We’ve fully renovated three Airstreams in the past three years, and in the next two we’ll complete another four full renovations (“full” means renovations from the ground up). A finished Airstream from The Modern Caravan is designed and built solely by us: two women, and mamas to boot.
It’s difficult to decide amongst the three Airstreams. We’ll always be very attached to our first Airstream, who we named Louise, after Thelma & Louise, one of our favorite films. We love the simplicity of that first design: birch plywood that lent a modern feel coupled with purposeful nods to midcentury design such as the sliding cabinet doors with circular finger pulls or the brass eyeball sconces from Schoolhouse Electric made the space stunning in a very understated and unique way.
The Airstream we just finished, Luna, was for our first clients. When working with Siya and Kristen, who’ve become so dear to us throughout this process, we listened to their ideas, goals, hopes, and dreams. The overall design was our own, yet the concepts were theirs. They let us know what they hoped for, what they envisioned: Clean lines, lots of white, barn wood countertops, and copper fixtures. While we love all of our Airstreams for different reasons, as we truly think about it Luna is our favorite, and not just from a design standpoint. We got to design and create a home for someone else and they absolutely love it. What more could you ask for?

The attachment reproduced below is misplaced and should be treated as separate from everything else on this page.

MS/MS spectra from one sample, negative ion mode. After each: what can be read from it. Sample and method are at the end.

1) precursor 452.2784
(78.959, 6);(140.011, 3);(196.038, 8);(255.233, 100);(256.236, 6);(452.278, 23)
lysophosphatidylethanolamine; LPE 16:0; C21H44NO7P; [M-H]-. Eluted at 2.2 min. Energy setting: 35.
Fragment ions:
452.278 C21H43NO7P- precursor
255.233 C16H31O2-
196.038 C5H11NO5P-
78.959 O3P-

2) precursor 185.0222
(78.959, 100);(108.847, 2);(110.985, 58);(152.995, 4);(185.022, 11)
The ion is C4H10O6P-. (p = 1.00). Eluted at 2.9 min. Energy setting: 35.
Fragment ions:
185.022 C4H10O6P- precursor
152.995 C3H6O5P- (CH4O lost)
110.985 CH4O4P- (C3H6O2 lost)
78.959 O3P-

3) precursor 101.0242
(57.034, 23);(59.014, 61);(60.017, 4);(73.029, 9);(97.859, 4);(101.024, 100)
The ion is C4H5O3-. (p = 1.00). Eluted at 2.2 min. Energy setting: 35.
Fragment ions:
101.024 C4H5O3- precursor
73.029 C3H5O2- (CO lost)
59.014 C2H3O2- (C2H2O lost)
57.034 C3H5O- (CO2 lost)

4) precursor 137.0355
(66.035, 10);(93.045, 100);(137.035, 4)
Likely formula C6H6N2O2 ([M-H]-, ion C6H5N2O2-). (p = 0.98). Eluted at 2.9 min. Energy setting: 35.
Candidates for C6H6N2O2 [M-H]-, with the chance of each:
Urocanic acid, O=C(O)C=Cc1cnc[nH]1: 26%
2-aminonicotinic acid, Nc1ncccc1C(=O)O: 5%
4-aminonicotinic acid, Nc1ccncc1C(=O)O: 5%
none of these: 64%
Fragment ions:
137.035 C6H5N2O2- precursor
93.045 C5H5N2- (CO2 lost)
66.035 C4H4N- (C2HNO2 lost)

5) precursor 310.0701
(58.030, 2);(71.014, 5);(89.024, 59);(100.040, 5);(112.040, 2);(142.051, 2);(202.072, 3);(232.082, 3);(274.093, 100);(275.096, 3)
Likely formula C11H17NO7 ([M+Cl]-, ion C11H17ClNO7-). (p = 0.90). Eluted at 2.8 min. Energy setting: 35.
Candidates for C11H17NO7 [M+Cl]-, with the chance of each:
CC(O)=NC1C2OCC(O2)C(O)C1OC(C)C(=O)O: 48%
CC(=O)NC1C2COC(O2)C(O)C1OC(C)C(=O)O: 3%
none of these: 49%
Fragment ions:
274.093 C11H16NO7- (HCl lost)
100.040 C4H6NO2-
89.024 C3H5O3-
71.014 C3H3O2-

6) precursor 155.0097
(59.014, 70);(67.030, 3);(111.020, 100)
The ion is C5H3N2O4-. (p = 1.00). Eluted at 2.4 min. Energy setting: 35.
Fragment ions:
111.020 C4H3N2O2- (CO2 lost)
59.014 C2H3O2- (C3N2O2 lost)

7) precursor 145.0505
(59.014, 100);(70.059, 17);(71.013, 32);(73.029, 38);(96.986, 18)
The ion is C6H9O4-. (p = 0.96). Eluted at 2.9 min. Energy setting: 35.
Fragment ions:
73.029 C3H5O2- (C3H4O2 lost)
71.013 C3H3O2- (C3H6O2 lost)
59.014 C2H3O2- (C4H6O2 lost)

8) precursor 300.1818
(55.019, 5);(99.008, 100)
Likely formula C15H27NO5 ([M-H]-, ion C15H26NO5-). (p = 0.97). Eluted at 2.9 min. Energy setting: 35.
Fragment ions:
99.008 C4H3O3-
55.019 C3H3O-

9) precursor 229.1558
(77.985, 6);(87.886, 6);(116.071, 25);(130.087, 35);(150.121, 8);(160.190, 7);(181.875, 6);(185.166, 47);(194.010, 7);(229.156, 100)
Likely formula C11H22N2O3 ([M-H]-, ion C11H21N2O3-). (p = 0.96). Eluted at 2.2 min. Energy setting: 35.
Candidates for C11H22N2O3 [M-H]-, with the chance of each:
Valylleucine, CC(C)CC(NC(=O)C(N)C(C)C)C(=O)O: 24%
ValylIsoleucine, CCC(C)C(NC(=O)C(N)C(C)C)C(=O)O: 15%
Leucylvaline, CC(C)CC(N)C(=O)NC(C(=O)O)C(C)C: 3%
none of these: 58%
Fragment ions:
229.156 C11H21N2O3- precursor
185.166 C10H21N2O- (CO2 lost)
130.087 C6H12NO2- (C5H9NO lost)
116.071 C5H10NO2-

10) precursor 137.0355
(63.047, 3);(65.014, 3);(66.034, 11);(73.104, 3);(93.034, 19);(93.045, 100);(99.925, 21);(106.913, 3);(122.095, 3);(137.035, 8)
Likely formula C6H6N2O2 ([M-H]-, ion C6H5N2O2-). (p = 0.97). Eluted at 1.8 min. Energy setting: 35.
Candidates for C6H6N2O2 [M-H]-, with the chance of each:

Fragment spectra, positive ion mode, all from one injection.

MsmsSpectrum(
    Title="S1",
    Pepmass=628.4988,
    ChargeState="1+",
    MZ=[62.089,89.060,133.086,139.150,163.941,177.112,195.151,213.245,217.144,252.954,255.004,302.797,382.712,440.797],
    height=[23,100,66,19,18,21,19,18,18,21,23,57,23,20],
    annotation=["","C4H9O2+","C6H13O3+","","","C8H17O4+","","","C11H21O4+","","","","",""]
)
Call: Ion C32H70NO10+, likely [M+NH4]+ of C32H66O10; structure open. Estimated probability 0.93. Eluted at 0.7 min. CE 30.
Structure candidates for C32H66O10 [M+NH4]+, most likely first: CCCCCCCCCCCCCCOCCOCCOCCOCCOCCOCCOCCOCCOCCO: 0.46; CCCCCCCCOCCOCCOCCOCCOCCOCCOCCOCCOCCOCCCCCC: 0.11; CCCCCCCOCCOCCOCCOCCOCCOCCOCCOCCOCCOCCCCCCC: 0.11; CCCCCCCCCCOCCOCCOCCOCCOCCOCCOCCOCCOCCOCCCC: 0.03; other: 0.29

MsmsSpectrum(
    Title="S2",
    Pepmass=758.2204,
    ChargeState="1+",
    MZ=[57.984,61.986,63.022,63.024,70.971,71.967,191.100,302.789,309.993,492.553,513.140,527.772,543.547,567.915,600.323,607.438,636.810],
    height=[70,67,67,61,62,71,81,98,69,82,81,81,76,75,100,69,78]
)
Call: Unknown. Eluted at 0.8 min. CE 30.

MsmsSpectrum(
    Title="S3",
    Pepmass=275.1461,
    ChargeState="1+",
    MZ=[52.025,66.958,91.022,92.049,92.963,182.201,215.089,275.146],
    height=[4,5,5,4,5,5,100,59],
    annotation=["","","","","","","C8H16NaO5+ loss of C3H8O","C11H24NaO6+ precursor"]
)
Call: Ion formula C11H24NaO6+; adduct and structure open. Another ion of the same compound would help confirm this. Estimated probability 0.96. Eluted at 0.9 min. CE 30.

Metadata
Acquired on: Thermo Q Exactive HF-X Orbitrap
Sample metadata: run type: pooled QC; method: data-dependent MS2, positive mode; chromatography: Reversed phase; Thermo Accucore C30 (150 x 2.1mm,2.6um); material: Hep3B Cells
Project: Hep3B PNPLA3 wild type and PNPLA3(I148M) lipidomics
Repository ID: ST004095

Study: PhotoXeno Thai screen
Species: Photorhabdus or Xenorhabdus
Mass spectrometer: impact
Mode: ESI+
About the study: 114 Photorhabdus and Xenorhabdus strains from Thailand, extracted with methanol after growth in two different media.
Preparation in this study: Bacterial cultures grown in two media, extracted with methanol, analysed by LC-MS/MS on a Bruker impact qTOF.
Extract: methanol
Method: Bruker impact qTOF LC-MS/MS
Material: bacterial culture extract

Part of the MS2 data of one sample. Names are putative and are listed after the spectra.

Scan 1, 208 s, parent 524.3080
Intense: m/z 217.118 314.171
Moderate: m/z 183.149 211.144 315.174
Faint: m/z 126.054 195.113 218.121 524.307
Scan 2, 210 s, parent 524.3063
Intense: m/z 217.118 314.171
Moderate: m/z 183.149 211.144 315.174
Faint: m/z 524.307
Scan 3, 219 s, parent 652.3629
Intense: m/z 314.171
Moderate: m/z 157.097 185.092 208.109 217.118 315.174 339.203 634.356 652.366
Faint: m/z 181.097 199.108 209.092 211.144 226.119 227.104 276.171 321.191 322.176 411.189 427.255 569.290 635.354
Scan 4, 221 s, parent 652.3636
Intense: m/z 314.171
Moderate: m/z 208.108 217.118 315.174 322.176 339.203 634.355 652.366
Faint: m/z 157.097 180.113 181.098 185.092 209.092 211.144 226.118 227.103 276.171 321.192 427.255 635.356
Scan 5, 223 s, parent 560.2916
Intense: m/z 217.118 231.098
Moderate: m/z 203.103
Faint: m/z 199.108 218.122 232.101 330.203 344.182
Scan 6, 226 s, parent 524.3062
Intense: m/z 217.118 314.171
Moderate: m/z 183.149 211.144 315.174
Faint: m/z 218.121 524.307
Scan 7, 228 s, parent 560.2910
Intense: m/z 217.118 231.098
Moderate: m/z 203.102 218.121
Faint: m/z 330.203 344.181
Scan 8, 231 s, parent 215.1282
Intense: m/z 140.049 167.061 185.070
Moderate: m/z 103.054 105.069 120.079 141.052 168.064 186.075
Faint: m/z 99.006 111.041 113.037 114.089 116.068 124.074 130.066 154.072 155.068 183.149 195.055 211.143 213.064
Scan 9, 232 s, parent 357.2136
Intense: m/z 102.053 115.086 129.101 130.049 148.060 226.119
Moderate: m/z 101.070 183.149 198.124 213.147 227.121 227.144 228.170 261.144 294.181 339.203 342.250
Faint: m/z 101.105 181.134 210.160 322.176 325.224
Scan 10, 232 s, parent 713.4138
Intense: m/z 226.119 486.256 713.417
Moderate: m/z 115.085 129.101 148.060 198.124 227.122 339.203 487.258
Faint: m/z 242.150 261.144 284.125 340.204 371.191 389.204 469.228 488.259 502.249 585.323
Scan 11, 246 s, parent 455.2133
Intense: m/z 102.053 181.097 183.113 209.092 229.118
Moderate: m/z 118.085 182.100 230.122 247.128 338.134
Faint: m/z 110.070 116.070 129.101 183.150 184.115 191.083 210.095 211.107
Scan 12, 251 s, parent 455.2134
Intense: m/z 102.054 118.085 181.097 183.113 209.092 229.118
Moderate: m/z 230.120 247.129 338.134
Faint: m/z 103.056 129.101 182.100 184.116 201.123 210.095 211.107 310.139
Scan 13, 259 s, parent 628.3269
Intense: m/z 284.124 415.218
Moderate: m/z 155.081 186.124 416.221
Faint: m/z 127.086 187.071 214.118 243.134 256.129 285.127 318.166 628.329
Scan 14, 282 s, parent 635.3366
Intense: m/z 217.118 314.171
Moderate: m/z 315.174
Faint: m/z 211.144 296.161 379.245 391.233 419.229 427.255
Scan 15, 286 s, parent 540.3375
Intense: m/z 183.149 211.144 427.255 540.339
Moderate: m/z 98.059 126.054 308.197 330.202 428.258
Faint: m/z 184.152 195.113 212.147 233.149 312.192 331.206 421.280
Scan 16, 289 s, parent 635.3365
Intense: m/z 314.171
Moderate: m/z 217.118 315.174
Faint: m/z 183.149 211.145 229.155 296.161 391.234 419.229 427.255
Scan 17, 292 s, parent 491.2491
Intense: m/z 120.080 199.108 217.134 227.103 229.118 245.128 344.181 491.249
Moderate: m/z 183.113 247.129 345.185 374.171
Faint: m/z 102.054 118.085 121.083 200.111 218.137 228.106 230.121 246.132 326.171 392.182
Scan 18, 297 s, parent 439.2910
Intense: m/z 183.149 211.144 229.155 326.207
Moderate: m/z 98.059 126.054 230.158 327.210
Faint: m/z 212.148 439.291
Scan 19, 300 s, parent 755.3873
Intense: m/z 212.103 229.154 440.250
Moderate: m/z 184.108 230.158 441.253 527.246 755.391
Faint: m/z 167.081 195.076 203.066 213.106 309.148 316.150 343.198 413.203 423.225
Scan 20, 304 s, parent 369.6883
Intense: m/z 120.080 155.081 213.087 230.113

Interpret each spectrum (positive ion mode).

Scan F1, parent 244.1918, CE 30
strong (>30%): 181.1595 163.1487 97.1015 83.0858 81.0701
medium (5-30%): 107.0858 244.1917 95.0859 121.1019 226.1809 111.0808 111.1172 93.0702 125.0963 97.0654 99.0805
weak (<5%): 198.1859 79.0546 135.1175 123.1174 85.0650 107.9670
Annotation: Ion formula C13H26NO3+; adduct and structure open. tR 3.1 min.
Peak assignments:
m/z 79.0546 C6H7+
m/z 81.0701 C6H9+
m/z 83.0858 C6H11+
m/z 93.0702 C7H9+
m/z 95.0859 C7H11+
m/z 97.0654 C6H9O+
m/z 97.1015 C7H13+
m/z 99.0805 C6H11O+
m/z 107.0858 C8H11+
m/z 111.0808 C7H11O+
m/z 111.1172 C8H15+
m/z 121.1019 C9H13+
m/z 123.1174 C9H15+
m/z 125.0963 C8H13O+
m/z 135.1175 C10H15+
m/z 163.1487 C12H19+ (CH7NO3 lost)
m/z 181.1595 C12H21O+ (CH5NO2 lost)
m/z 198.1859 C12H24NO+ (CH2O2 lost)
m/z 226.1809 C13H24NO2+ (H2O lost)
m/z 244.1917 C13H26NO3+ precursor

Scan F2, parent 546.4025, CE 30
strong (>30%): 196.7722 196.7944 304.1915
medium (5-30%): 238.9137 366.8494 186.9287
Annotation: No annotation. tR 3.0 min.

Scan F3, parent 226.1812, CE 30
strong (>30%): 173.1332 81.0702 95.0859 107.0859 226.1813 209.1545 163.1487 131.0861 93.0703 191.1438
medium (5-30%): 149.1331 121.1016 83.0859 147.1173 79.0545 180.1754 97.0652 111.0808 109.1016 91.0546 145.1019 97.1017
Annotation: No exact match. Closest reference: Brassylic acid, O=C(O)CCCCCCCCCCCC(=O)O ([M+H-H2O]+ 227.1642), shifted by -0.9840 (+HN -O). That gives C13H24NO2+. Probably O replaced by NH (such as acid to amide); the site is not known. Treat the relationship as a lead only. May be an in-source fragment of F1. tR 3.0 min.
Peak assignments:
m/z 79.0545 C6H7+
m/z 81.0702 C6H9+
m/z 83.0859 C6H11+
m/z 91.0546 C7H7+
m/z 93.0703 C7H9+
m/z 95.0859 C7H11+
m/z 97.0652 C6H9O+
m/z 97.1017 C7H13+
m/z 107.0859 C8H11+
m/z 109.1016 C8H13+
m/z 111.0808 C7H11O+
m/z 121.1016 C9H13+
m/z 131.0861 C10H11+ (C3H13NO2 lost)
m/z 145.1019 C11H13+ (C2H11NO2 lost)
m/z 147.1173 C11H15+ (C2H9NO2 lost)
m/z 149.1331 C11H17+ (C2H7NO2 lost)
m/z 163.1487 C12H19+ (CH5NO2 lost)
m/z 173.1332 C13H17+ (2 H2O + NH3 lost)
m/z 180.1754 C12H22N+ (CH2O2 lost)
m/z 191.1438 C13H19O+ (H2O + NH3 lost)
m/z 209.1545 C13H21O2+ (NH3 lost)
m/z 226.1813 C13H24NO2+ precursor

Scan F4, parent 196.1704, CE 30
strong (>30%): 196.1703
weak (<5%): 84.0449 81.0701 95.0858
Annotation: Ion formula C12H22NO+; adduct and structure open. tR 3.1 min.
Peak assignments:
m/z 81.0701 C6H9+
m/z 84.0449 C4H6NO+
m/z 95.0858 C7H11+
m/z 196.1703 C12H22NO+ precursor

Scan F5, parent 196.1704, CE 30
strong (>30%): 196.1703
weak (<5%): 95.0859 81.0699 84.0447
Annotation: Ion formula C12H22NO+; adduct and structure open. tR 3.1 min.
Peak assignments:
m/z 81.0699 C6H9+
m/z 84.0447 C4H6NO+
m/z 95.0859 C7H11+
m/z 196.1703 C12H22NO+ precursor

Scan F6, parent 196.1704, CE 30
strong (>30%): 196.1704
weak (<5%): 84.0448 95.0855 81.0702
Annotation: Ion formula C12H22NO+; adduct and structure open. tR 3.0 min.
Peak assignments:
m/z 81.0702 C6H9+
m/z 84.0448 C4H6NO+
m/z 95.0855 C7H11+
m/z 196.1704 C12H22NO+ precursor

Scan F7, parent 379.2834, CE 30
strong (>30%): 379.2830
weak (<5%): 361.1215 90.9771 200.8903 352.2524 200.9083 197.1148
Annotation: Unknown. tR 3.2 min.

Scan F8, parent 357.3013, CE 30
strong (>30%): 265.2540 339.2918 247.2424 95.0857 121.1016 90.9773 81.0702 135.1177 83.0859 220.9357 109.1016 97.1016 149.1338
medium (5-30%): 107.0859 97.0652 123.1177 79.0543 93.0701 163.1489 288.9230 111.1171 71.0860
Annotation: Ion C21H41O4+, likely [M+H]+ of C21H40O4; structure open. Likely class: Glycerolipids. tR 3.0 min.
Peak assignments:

Do you have any decorating don’ts for decorating a tiny space?
Don’t buy anything or do anything unless you absolutely love it and it truly reflects you. There isn’t one right way to do something, and even when a space is tiny, don’t see that as a limitation. You may think, “Wow, this house/room/Airstream I saw on Instagram is amazing for reasons X, Y, and Z, so I’m going to copy X, Y, and Z.”
Isn’t that a bit silly, when you think about it? You’re underestimating your own creativity and stifling your own ability to come up with something truly unique to you. It’s easy to follow a trend; it’s empowering and fulfilling to forge your own path.
More broadly, what are your tips for living in a small space?
A word of caution: Living tiny isn’t for everyone. It’s not even our forever goal to live in 160 square feet. We have always planned to build a stationary home for ourselves when the time is right, and keep an Airstream for extended travel and as a guest house.